Forever a Student

My 42nd birthday is approaching quickly. That’s 4+ decades of behaviors, instincts, ways of dealing with things that come up. For some things it takes four decades, for other things you learn real quick. For me, wisdom is one of those long journeys of understanding.

Wisdom doesn’t show up one day in the mail, easily openable and ready to use. Wisdom often comes to us through the things that interfere with our comfort – be it an untamed, untethered idea, the person who drives us bananas, or a sunset begging us to stop our productive rush, rush and just watch it.

Another way I like to approach it is in the moment I’m about to dismiss someone or something, I instead think: So you are my teacher today. What am I being asked to learn from you?

From ‘THE WISDOM OF THE THINGS WE DISMISS‘ by Caitie Whelan

My four year old MacBook Air was acting up recently. I got that spinning beachball while I was in the middle of some important work (so important I can’t remember what it was). I caught myself wanting to launch into the response that I’ve seemingly been programmed with since I was a young boy, even before we had personal computers.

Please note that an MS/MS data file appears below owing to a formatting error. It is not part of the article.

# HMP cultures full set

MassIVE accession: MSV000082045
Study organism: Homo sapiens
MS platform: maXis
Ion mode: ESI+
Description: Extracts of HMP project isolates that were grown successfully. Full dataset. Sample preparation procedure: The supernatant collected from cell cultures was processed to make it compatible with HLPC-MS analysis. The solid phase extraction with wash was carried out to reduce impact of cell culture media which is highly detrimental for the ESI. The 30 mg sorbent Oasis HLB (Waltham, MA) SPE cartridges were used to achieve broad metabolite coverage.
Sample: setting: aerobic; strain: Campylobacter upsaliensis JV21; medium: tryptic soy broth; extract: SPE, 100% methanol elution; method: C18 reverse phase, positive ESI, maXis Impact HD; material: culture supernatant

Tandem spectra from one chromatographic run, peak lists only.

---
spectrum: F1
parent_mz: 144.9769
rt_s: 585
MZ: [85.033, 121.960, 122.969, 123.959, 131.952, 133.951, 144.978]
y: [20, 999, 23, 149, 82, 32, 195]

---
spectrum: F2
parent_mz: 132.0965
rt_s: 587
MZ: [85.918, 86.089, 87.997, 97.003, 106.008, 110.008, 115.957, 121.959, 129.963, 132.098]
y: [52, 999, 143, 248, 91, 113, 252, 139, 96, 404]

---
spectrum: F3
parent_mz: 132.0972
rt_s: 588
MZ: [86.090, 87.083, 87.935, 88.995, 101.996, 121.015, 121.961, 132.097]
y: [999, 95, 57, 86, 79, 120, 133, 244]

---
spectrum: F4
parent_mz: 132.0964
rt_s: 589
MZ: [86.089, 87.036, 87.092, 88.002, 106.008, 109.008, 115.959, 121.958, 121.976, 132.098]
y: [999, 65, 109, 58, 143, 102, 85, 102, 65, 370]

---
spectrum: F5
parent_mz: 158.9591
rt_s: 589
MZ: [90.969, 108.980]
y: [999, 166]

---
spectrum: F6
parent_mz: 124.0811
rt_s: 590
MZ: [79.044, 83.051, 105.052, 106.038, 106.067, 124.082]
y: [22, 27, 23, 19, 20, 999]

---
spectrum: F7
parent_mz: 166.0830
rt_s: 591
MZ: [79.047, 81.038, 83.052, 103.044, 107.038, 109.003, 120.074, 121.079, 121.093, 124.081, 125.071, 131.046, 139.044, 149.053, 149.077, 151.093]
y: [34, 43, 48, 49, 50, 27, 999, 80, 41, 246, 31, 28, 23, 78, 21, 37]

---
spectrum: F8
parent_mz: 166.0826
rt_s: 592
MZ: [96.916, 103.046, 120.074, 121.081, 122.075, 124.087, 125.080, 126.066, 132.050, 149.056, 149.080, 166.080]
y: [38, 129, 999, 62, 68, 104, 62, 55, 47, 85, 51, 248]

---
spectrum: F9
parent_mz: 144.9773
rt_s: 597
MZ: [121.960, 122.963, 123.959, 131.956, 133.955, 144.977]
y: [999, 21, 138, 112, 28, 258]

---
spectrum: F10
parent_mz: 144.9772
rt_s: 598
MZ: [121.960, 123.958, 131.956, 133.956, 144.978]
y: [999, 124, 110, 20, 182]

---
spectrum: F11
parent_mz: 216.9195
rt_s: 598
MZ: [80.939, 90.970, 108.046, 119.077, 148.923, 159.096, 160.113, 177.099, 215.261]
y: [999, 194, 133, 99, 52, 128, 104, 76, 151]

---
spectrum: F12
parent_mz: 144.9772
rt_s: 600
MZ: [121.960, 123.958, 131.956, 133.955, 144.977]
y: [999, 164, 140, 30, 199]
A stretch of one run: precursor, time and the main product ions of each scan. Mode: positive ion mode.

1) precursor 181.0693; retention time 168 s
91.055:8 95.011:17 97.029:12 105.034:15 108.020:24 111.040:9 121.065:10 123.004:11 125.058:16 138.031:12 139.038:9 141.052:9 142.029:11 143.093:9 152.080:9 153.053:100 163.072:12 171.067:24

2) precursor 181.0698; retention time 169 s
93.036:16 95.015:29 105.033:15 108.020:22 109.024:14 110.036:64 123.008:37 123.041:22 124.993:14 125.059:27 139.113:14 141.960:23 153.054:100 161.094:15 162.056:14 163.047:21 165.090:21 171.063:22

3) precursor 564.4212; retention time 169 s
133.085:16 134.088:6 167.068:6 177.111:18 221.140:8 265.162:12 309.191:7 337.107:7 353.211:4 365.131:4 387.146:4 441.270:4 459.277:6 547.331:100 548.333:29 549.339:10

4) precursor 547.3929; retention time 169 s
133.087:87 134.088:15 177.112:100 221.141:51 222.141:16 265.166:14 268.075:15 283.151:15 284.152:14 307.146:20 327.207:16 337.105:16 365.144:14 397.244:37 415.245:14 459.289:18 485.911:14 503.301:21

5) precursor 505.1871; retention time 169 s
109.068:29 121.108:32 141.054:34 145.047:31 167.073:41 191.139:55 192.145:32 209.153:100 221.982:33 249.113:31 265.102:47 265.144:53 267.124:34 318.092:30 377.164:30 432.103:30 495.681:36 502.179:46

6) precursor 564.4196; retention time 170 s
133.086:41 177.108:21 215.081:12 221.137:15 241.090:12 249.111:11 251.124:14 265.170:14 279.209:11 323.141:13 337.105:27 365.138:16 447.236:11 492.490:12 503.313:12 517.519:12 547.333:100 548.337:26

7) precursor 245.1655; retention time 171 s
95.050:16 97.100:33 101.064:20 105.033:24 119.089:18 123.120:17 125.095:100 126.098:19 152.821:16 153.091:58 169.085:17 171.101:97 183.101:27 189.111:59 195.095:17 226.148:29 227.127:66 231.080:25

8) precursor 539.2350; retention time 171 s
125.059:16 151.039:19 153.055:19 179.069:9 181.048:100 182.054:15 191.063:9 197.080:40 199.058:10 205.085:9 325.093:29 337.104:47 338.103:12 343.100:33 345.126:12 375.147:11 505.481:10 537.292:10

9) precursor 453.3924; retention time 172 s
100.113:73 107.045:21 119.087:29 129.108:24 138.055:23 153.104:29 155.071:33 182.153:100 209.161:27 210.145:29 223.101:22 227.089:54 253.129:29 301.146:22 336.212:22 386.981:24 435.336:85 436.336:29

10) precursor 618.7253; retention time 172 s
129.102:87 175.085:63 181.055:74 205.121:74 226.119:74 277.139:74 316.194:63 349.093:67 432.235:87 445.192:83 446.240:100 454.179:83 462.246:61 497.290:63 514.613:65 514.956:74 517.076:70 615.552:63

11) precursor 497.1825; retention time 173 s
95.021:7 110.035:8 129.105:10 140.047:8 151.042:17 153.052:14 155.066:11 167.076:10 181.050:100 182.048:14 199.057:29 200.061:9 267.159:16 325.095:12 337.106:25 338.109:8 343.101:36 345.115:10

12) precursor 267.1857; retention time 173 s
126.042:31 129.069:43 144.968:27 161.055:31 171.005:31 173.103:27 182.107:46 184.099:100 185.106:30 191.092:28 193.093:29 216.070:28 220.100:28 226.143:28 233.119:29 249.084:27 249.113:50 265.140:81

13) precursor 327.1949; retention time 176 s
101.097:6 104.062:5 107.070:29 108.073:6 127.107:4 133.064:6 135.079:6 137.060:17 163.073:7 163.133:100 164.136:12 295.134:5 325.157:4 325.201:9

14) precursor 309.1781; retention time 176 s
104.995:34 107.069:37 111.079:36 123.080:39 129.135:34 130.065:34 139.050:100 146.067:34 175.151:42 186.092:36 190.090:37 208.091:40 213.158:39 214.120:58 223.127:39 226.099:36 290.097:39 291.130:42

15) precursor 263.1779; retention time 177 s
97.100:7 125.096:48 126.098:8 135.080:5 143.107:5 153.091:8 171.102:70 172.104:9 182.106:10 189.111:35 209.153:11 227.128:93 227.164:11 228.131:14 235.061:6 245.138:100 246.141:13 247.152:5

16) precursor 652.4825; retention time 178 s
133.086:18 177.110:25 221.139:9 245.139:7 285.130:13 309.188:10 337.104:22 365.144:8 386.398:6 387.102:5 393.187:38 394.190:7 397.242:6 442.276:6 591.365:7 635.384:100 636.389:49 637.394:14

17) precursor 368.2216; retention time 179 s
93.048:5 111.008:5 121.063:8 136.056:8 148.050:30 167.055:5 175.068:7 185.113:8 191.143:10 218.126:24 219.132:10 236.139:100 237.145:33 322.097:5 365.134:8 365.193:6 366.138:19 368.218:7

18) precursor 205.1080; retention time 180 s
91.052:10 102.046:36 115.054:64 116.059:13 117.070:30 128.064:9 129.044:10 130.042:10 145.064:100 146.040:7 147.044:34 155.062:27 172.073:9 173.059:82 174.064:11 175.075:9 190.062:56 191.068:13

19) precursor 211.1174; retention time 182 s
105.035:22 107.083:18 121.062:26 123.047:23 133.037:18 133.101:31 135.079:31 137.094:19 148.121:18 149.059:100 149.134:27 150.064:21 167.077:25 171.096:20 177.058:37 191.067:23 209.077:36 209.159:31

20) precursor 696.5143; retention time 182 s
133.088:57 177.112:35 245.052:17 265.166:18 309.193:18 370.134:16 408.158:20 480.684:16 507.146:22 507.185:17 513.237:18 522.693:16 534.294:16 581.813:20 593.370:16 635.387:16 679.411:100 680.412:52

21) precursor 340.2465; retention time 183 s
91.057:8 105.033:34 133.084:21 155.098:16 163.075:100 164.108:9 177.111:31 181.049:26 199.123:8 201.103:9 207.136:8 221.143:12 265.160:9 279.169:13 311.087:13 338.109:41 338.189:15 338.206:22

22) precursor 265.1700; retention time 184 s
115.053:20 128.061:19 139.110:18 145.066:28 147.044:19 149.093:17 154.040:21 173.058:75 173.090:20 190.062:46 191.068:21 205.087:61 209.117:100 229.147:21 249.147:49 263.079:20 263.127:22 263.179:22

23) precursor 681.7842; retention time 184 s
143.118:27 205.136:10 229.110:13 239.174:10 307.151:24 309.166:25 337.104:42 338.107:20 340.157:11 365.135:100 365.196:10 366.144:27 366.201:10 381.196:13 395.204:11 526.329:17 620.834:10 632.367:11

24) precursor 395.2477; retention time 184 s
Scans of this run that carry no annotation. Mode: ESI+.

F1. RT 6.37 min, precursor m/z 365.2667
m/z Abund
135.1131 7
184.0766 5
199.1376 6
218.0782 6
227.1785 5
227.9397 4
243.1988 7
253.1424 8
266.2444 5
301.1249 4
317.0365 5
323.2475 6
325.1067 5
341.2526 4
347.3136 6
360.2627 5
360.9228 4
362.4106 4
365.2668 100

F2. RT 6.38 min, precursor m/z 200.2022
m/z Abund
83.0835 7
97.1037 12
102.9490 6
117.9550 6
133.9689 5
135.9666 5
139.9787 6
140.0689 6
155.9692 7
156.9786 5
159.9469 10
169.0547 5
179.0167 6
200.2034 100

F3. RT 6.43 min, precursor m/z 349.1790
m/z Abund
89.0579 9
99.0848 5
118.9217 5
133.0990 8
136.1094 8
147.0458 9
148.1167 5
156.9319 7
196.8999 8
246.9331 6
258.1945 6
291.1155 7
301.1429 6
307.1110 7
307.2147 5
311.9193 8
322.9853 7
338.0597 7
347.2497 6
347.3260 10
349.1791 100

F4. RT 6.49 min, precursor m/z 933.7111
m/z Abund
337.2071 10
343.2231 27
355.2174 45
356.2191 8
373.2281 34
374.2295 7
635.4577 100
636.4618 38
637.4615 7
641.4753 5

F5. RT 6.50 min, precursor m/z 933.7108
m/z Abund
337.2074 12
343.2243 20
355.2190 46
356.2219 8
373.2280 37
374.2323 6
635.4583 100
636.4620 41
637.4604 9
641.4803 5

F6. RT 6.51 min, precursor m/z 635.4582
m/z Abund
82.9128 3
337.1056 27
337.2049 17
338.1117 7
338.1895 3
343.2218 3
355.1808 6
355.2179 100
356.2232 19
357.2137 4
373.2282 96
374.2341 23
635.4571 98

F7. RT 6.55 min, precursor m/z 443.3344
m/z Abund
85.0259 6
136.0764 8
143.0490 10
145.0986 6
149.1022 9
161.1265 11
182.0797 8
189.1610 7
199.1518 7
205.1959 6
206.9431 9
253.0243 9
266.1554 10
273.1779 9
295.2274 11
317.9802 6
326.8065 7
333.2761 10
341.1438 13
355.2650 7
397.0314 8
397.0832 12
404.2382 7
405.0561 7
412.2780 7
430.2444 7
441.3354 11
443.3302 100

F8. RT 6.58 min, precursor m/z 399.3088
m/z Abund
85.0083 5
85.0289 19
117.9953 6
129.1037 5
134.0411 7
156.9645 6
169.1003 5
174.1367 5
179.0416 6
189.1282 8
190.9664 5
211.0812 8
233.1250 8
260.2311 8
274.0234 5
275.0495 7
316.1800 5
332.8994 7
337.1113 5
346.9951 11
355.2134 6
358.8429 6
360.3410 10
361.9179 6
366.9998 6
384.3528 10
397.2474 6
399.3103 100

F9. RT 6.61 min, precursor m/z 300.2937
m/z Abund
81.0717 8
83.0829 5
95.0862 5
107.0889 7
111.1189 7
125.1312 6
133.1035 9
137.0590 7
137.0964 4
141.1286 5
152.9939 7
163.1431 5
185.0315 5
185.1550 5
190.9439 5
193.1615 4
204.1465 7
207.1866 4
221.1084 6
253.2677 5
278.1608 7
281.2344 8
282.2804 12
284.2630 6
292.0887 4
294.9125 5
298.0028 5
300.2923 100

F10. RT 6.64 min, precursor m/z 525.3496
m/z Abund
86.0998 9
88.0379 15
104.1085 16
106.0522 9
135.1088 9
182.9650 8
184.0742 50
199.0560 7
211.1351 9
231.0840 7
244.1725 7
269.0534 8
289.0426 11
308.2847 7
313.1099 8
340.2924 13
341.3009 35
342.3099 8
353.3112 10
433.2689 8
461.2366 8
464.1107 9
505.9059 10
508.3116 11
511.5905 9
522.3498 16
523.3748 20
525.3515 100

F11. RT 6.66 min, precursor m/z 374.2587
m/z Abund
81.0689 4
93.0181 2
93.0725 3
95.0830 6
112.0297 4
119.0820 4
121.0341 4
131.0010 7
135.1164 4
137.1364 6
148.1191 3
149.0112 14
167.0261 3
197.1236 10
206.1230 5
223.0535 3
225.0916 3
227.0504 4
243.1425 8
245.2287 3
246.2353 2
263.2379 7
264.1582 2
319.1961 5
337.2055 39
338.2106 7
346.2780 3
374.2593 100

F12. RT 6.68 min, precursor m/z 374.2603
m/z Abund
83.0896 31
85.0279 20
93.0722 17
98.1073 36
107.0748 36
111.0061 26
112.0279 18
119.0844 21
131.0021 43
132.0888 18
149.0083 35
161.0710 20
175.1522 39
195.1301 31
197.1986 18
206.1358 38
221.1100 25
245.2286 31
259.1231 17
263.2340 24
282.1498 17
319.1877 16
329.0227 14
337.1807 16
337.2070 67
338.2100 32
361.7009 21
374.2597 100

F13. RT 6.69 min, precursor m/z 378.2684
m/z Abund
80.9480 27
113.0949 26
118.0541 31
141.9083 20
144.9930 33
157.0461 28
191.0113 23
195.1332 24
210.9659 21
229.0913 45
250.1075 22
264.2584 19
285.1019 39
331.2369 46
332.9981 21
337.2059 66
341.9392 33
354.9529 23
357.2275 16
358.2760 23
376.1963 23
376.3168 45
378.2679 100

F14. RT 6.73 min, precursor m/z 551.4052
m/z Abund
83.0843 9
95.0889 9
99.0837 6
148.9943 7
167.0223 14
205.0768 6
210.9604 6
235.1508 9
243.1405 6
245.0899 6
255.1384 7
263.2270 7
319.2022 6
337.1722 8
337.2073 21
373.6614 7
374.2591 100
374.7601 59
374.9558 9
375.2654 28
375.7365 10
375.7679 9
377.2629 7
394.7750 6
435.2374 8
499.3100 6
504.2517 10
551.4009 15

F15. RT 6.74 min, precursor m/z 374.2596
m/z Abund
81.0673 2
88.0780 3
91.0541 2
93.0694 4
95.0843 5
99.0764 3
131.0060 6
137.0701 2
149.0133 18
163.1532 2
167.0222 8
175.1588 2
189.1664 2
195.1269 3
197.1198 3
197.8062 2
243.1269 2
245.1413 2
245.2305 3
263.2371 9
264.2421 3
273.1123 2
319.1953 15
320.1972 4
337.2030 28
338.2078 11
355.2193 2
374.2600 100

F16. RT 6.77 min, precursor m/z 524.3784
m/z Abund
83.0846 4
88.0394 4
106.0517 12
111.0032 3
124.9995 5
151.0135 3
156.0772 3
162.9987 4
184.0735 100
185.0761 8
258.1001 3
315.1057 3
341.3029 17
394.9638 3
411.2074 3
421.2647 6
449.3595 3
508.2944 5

A feeling of hopelessness, “why me?” This computer problem, in this split second, was bullshit. The worst thing ever. Not fair.

That happened in a second, and in the next second I flipped the script. I made myself laugh. I celebrated like I just scored my dream job, or a unexpected check showed up in the mail. I raised my arms, smiled, dug deep and laughed in the face of my “world ending” computer problems.

Yeah, weeks later my laptop is fine, the work got done, and no one died.

That day the spinning beach ball wasn’t my enemy, ruthlessly mocking me. It was my teacher, and I was the student.

Anyone Can Contact You

Listening to Roderick On the Line episode #275 (here, at the 41:00 mark), Merlin Mann talks about the old method that ANYONE can contact you – email, phone, (and recently) Twitter – and maybe how we need to step back away from that. It’s not working.

  • Anyone can interrupt your dinner